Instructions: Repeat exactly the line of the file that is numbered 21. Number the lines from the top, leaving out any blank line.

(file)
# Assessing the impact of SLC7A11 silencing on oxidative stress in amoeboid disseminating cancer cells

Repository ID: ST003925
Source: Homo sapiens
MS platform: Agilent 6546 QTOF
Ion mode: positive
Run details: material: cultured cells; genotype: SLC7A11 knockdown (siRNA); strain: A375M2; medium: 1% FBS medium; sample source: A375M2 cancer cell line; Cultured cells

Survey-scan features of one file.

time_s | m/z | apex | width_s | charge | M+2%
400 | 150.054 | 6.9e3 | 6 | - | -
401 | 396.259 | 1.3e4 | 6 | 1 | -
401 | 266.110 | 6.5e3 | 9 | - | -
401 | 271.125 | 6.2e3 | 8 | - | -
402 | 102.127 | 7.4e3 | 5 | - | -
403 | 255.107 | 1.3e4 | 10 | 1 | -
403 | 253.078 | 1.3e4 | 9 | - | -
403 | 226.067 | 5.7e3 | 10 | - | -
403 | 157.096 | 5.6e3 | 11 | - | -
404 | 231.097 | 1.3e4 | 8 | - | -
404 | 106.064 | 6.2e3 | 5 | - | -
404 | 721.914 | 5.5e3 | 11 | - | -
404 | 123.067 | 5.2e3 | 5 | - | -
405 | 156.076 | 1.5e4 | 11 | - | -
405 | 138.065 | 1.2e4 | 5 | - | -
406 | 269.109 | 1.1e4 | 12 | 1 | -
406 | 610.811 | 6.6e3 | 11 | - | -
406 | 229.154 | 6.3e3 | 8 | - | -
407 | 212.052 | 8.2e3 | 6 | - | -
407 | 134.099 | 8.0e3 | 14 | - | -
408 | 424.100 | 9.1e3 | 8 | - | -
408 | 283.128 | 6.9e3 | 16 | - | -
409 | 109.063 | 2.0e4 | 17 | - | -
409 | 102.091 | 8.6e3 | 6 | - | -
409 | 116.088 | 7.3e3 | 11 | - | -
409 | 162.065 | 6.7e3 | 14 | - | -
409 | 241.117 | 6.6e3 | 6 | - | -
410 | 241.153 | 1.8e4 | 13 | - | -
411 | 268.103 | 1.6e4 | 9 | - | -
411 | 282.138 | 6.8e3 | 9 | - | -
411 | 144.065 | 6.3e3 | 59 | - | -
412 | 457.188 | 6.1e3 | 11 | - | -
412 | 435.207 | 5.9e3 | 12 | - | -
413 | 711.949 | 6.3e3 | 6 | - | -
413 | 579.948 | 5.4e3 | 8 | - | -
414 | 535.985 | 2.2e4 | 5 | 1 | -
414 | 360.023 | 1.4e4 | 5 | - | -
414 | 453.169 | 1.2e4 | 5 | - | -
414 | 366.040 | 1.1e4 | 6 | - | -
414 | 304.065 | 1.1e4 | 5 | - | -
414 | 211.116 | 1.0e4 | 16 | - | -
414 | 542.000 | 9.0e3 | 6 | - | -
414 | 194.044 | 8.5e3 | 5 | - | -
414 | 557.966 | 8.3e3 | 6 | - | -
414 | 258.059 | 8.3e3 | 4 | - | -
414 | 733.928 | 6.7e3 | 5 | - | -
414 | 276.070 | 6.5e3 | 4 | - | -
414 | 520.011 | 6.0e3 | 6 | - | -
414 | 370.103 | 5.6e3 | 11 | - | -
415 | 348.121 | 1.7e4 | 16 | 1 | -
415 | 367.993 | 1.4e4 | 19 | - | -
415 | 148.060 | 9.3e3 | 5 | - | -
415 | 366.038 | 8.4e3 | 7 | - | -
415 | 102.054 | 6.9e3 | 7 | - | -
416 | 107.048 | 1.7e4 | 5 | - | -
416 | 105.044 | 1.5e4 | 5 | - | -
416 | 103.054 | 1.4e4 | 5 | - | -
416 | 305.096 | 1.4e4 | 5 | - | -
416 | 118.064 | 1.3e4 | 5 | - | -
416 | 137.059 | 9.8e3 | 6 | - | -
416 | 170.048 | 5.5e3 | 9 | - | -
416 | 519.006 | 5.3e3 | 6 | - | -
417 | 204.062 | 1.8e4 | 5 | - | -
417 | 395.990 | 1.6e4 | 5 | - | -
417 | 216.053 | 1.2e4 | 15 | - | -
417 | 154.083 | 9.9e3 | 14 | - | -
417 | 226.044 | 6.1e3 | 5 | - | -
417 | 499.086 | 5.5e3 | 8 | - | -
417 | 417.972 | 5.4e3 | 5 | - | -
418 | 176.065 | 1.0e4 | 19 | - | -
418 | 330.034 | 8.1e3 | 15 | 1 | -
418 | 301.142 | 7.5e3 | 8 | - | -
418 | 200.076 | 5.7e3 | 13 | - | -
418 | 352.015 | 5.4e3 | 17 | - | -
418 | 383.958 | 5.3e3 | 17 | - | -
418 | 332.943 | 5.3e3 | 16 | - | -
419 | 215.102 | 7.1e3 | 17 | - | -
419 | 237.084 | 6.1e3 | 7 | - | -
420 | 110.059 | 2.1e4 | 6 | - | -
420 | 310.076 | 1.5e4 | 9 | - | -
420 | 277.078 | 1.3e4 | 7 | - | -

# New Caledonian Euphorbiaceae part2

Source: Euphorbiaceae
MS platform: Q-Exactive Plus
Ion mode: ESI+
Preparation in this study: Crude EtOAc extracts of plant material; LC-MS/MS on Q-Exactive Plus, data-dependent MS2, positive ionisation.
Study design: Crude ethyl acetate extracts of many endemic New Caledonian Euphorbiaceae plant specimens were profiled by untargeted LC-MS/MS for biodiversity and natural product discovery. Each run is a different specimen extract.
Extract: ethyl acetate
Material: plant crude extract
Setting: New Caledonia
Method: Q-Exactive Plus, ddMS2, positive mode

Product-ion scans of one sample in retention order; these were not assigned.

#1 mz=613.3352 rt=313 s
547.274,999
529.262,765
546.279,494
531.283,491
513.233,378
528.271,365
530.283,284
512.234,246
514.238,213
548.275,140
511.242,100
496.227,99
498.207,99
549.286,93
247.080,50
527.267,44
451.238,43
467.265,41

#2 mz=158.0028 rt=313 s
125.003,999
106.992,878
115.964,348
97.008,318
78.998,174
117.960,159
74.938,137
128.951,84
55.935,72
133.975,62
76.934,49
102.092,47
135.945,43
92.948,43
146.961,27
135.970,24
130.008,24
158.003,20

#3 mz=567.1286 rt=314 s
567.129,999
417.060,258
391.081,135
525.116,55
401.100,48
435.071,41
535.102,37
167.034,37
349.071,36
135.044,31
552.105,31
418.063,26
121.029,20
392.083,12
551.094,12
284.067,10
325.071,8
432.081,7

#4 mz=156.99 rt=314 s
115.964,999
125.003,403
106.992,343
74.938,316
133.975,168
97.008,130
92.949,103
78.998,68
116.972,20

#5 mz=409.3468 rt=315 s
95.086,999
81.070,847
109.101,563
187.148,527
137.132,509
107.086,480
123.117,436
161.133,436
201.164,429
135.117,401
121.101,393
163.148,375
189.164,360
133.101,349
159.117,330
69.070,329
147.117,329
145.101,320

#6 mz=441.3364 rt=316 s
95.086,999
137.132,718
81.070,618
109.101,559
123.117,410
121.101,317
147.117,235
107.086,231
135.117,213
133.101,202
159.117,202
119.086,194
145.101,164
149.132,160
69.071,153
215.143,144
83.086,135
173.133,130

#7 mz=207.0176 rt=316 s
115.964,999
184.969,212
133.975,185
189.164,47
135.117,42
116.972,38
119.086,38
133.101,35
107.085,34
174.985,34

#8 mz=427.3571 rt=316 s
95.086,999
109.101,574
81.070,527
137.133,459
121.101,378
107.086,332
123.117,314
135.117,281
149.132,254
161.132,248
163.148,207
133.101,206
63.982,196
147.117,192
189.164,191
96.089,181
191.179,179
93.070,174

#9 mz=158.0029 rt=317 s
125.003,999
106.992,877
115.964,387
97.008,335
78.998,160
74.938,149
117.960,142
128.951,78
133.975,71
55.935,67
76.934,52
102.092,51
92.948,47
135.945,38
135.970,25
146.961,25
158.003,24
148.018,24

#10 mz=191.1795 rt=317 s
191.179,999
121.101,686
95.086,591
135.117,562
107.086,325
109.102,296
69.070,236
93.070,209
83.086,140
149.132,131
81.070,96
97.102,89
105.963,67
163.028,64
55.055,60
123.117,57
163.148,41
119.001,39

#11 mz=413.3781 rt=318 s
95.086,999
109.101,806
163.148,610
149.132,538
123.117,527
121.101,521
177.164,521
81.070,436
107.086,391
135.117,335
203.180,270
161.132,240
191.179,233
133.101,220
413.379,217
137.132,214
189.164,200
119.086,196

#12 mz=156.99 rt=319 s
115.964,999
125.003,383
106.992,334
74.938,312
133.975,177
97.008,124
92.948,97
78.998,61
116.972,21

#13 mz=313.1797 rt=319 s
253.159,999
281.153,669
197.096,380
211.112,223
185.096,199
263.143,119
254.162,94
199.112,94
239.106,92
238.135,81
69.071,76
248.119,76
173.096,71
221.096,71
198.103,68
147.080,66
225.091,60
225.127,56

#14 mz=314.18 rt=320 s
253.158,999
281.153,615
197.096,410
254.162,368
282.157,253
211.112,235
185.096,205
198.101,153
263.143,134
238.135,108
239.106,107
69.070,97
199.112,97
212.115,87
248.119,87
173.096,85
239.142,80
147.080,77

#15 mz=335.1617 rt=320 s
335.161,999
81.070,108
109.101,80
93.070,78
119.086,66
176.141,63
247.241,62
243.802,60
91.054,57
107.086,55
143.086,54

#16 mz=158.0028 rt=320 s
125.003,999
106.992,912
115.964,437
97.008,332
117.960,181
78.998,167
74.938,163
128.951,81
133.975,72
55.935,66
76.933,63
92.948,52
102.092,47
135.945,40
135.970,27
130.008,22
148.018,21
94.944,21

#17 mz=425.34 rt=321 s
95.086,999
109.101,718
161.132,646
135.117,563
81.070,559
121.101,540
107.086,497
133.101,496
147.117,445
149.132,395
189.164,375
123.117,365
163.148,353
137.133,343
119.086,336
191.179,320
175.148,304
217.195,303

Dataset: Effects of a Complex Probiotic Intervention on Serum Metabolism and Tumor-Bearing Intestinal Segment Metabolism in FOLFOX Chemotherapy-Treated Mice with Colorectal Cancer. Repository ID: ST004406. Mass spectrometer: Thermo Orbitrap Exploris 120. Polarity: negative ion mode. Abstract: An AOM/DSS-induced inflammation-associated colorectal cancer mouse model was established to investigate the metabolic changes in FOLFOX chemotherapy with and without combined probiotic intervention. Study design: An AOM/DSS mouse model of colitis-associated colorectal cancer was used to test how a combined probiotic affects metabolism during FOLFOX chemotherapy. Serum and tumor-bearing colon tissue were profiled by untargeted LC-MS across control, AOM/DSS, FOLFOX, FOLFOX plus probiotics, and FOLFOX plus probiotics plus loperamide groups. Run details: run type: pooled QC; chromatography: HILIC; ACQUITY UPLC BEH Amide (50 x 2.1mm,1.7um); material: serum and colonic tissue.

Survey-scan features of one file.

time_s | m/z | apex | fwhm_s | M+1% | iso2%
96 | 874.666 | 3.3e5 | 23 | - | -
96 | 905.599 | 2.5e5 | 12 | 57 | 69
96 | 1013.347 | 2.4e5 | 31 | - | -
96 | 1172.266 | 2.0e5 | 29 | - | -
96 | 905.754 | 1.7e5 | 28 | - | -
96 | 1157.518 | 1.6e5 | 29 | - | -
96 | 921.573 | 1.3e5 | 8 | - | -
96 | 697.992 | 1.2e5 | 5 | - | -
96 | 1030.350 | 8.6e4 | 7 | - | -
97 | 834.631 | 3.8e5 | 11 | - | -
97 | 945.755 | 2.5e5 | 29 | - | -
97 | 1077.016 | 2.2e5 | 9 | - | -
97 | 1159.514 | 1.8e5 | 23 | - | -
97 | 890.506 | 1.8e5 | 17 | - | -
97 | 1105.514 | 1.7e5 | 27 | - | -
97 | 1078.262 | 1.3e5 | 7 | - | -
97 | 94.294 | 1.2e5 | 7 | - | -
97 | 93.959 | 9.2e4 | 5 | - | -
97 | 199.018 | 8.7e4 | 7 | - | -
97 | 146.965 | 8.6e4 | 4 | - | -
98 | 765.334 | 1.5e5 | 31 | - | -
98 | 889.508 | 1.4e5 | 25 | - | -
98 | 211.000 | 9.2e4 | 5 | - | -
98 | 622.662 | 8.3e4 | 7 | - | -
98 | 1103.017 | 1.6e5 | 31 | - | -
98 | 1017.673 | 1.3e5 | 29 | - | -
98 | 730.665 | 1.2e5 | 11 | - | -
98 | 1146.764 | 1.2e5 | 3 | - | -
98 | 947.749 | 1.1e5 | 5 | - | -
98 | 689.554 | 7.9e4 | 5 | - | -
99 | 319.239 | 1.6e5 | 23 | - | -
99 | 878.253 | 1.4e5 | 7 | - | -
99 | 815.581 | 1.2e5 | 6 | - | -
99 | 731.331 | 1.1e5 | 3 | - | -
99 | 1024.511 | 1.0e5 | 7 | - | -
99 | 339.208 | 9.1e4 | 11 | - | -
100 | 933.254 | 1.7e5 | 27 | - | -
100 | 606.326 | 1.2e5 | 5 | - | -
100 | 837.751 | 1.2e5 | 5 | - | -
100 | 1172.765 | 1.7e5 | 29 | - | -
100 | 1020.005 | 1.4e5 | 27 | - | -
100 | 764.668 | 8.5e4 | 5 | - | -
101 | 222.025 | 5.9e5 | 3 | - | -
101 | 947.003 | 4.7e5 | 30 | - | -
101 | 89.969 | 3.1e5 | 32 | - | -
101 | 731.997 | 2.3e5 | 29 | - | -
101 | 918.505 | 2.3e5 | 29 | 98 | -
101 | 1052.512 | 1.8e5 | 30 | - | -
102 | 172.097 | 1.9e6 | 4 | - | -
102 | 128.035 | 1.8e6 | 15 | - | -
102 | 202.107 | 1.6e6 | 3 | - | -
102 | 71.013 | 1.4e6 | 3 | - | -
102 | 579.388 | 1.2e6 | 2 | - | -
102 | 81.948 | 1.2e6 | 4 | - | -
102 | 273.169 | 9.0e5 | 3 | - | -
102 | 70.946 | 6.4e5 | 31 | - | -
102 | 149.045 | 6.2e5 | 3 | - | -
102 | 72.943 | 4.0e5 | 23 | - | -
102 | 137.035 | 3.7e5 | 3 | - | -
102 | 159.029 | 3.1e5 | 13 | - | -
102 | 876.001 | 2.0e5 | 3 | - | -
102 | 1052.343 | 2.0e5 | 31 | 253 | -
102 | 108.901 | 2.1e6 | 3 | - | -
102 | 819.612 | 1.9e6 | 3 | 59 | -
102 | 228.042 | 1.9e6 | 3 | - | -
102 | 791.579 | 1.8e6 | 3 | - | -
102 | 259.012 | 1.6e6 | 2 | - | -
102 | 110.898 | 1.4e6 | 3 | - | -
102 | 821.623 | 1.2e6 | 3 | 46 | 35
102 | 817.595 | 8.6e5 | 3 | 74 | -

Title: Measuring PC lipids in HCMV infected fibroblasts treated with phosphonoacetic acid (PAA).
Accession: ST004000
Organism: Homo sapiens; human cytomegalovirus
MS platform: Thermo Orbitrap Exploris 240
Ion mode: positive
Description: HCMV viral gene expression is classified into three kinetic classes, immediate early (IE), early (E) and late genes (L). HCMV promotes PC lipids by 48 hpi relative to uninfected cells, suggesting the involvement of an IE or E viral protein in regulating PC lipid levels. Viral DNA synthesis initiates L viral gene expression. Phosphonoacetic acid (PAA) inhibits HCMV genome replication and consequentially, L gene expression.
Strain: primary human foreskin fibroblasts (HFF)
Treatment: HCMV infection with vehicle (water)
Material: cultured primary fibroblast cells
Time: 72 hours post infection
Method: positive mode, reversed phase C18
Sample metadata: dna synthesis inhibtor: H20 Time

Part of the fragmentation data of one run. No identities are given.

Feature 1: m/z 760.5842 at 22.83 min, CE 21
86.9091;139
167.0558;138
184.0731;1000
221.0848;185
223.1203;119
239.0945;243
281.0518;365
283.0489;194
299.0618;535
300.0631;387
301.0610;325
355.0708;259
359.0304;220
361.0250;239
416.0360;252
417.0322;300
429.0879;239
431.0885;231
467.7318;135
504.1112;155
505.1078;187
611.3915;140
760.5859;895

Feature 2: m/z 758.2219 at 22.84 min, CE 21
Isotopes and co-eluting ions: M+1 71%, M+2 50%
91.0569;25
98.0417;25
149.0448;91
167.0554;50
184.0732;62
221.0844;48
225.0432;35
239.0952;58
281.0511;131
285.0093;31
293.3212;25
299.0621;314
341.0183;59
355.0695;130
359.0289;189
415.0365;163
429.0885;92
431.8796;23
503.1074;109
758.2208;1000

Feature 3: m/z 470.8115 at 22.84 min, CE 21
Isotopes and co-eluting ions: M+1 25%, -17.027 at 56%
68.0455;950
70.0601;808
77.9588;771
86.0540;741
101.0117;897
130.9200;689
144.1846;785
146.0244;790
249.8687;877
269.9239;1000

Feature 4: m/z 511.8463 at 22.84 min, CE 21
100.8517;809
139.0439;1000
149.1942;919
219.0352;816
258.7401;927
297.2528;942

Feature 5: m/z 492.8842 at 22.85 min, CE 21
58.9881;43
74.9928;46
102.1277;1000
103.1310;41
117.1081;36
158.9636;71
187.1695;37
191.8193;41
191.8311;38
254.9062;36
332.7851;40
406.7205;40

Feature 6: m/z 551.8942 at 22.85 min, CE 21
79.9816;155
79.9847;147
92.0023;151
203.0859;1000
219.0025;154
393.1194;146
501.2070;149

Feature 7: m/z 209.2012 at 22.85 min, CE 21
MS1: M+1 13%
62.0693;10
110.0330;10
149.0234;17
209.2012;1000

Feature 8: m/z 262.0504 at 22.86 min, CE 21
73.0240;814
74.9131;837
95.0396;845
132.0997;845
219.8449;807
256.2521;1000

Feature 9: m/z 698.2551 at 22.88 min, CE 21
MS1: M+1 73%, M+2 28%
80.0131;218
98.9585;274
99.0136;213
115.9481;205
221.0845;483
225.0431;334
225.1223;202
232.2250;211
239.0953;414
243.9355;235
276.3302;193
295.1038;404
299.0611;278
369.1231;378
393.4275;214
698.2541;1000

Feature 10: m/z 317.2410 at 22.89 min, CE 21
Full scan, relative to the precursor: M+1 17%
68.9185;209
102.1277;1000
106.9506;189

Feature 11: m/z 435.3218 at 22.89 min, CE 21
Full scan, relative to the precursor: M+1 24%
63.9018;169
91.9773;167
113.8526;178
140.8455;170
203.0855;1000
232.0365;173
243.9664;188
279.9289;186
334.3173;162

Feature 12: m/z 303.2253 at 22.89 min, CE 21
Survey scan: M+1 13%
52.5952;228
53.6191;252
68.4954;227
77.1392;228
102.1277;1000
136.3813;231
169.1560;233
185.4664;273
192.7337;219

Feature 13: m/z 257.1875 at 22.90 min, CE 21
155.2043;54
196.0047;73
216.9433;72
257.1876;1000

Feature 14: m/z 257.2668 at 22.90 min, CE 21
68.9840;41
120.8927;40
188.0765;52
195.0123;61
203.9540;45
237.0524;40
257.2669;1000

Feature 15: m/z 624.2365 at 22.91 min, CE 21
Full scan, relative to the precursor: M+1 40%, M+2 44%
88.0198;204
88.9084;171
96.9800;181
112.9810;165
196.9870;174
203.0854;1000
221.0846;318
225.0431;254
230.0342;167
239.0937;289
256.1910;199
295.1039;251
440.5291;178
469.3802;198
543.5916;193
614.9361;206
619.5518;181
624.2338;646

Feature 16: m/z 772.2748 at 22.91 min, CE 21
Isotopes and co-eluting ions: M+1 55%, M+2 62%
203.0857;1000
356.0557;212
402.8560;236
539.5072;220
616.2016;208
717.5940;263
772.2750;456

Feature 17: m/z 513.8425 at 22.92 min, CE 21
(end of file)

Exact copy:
404 | 123.067 | 5.2e3 | 5 | - | -